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August 2023

catherine leroy
At five feet tall and weighing just 87 pounds, Leroy was tiny compared to most of the men she covered in Vietnam. © Dotation Catherine Leroy

Editor’s Note: Elizabeth Becker is a respected war correspondent and award-winning author, having worked for The New York Times, National Public Radio and the Washington Post. Among her books is You Don't Belong Here: How Three Women Rewrote the Story of War, from which the following was adapted.

Dickey Chapelle won awards for her photographs, and was killed on a patrol with Marines in 1965 shortly after this photograph was taken.
Dickey Chapelle won awards for her photographs, and was killed on a patrol with Marines in 1965.

Through the years, American Heritage has published many stories of courage on the front lines of war. In this issue, we offer, for the first time, profiles of female journalists who covered combat during the Vietnam war. During that conflict, women were largely barred from witnessing action at the front, and often faced a huge challenge just getting to Southeast Asia. 

mullany poster
A poster created by the New York State United Teachers union features an imagined portrait of Ms. Mullany, of whom few images exist. NYSUT

At the newly opened Kate Mullany House, a National Historic Site in Troy, New York, there is a display of the various flatirons that laundresses in the 19th century used in service to the city’s “collar and cuffs” industry. Among them is a coal-fired iron with a compartment for burning coals. As the coals cooled, they were inflamed with a bellows. What could go wrong?

Made of solid iron and weighing up to 10 pounds, the irons are slightly sinister artifacts of “women’s work” as it once was.

gw with washy
The education of “Washy” proved to be a very frustrating experience for his grandfather. This is a detail from the famous 1796 family portrait by Edward Savage. Courtesy of Mount Vernon

Editor's Note: Charles S. Clark is the author of George Washington Parke Custis: A Rarefied Life in America’s First Family, which was published in 2021 by McFarland Books. A retired D.C. journalist, he writes frequently about his hometown of Arlington, Virginia.

Although George Washington didn’t father any children of his own, he devoted years to caring for two privileged step-children and two step-grandchildren. Most accomplished of those elite offspring was George Washington Parke Custis (1781-1857), whom Washington, with his wife Martha, adopted as an infant and raised in the rarefied atmosphere at Mount Vernon.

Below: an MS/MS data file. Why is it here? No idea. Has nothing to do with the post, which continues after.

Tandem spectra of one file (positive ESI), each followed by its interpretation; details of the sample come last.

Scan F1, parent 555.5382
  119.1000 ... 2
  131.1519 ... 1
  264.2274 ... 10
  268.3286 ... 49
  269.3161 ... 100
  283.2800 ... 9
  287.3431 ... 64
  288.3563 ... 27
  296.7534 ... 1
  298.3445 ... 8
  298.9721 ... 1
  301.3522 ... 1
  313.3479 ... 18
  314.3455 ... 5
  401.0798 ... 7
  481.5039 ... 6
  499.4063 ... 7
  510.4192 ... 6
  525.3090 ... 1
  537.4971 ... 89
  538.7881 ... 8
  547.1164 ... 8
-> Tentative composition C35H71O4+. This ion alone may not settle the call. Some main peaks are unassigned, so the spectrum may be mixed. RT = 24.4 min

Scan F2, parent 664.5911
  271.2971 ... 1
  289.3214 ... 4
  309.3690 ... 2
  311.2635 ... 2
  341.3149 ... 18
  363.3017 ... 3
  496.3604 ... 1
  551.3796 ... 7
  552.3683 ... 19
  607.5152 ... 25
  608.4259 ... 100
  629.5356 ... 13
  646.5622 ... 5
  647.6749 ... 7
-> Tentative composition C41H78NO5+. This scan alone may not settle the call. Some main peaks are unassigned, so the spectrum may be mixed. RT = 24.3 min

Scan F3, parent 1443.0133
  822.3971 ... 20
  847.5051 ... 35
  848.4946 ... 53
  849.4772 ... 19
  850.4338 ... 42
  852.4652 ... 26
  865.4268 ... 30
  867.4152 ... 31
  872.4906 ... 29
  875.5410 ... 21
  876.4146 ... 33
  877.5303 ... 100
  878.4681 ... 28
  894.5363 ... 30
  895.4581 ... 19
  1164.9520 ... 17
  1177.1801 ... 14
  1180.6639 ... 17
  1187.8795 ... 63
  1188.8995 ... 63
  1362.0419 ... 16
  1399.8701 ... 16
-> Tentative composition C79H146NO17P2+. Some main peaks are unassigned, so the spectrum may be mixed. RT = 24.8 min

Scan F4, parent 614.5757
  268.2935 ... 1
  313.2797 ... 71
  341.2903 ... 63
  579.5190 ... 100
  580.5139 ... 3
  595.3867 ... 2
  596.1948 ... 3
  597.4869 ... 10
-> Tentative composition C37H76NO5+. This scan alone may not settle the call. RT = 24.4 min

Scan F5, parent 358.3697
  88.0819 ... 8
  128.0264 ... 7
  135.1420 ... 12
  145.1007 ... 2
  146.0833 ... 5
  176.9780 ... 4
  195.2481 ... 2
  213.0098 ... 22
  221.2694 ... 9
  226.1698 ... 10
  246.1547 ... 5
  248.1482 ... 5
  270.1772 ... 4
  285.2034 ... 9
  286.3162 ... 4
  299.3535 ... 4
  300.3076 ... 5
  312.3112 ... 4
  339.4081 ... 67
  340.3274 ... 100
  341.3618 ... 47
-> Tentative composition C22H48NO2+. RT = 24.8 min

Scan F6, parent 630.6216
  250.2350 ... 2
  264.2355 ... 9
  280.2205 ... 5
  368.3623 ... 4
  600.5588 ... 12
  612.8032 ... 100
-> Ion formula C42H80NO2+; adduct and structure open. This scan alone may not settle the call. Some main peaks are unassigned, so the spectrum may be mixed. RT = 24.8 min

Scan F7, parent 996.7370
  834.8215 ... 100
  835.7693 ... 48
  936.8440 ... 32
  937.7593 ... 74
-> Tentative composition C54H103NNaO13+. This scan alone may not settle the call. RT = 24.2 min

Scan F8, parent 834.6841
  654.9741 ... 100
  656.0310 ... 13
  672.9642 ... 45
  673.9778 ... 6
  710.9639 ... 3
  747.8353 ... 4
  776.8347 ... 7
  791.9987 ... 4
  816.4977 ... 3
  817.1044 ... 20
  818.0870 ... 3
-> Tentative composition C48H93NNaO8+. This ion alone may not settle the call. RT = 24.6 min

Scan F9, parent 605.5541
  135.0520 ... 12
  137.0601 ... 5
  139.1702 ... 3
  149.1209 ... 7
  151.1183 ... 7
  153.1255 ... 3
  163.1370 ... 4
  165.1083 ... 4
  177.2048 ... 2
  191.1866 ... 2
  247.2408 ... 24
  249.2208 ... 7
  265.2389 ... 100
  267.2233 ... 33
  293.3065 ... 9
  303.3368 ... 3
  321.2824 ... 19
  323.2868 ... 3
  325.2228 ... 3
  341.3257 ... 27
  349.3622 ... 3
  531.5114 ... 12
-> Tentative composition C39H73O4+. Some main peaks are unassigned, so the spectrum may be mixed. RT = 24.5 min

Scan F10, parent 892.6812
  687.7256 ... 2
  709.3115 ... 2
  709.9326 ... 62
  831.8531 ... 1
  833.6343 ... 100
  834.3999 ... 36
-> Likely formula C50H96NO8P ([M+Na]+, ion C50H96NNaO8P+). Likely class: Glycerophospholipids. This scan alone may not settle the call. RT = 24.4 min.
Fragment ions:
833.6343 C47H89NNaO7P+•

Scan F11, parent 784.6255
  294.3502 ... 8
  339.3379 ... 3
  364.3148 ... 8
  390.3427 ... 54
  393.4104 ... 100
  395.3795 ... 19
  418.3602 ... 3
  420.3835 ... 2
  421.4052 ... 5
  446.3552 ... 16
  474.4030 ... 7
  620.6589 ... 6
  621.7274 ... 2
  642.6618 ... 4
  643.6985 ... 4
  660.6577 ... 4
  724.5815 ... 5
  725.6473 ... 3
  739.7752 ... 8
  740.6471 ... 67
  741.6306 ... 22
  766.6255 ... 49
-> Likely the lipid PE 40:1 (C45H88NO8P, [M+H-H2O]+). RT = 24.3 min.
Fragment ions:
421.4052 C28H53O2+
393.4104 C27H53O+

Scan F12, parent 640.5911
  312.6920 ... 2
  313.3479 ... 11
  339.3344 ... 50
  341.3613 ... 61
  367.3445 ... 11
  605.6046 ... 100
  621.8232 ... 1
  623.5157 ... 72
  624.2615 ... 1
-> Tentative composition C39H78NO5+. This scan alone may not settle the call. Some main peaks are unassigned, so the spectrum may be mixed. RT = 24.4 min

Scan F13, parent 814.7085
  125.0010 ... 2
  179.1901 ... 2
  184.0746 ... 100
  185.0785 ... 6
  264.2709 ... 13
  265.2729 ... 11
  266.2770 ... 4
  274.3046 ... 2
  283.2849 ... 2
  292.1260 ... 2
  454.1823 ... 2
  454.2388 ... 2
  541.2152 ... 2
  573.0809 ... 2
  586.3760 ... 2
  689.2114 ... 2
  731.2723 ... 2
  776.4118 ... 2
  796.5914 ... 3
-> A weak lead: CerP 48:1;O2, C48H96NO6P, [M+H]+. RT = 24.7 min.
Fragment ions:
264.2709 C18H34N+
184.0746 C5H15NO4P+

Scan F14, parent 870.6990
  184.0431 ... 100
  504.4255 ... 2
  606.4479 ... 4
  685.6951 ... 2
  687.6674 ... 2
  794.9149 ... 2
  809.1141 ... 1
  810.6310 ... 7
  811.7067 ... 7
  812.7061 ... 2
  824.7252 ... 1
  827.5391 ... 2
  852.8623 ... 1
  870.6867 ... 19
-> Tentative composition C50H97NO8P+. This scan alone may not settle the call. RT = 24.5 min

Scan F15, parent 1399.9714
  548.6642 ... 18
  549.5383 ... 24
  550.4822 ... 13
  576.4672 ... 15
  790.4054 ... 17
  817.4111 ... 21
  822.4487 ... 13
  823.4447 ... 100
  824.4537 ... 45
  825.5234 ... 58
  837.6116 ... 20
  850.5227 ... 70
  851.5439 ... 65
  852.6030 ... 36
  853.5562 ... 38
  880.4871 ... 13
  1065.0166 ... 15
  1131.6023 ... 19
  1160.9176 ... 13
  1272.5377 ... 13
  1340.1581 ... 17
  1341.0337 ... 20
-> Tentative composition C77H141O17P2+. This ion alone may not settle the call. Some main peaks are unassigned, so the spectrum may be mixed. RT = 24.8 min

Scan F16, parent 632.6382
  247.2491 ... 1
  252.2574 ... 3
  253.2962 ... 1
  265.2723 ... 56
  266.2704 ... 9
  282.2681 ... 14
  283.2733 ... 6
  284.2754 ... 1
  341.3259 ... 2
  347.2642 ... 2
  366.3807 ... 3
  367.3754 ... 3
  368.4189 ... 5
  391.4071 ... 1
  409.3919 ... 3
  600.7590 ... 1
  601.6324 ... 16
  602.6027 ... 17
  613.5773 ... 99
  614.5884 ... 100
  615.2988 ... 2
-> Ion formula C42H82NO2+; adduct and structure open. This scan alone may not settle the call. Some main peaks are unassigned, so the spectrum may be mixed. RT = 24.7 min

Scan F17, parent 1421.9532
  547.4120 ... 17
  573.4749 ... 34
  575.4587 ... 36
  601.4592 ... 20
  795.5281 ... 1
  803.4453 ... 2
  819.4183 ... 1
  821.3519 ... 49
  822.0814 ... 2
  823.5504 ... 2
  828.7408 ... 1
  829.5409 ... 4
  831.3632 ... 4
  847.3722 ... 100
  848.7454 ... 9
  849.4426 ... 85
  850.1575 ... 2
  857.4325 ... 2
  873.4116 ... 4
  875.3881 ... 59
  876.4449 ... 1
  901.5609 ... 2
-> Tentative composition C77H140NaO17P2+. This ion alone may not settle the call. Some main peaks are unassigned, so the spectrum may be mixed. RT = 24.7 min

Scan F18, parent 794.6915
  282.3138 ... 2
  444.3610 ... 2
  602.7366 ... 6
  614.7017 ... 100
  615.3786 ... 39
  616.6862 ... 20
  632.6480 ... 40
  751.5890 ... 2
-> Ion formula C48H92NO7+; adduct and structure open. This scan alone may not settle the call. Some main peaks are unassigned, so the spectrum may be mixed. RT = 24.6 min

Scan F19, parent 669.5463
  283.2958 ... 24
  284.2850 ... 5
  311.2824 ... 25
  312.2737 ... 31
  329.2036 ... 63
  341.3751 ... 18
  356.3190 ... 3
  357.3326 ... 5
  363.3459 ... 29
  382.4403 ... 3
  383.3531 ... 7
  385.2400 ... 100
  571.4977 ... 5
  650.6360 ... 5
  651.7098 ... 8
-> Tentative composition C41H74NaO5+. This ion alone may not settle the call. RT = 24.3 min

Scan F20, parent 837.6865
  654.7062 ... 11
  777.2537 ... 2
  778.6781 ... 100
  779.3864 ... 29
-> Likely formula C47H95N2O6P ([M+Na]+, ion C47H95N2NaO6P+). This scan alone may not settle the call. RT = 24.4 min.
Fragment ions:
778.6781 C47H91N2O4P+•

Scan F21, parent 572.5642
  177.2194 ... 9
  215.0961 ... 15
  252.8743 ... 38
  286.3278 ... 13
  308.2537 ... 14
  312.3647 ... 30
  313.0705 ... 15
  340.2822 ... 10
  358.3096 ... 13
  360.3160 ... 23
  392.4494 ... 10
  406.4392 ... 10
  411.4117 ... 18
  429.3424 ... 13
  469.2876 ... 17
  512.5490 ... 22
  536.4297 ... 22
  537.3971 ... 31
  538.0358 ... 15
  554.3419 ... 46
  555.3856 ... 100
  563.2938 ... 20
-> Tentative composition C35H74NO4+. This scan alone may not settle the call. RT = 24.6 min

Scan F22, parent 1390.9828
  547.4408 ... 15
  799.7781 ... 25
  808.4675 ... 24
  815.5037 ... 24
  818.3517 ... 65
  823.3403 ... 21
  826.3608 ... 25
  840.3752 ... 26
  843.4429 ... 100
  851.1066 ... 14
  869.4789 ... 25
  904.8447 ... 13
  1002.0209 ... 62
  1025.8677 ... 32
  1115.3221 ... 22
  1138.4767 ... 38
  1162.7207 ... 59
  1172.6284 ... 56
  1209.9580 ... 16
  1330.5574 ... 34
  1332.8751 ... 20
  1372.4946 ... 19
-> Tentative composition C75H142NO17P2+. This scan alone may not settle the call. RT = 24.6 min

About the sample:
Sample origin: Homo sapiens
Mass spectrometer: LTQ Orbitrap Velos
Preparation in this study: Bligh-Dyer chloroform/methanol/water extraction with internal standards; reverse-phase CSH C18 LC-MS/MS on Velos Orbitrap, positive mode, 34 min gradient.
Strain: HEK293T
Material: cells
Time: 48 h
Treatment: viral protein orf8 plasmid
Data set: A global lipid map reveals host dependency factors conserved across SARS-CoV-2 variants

Editor's Note: Cultural critic and historian Lorissa Rinehart writes about art, war, and politics. She adapted the following from her recently published book, First to the Front: The Untold Story of Dickey Chapelle, Trailblazing Female War Correspondent. We thank the Wisconsin Historical Society for preserving a collection of Chapelle's photos, many of which appeared in their book, Dickey Chapelle Under Fire: Photographs by the First American Female War Correspondent Killed in Action, by John Garofolo.

Rosenthal turned his Speed Graphic camera toward the action and pressed the shutter, capturing one of the most recognizable images in the history of photography.
After reaching the summit of Mt. Suribachi, Joe Rosenthal photographed Marines raising an American flag, creating one of the most iconic images of the Second World War. National Archives

The photograph of Marines planting the American flag on Iwo Jima continues to be one of the most inspiring images of World War II. But many people, including visitors at the Newseum in Washington, D.C. when I volunteered there as a tour guide, routinely claimed that the photo was posed. So, I decided to look into the evidence.

In 1903, President Theodore Roosevelt stood with conservationist John Muir at Glacier Point, on a break during a camping trip to Yosemite, which had become a national park in 1890.

Editor's Note: Dean King is the author of twelve books, including, most recently, Guardians of the Valley: John Muir and the Friendship that Saved Yosemite, from which he adapted this essay. More information about King and his books is at:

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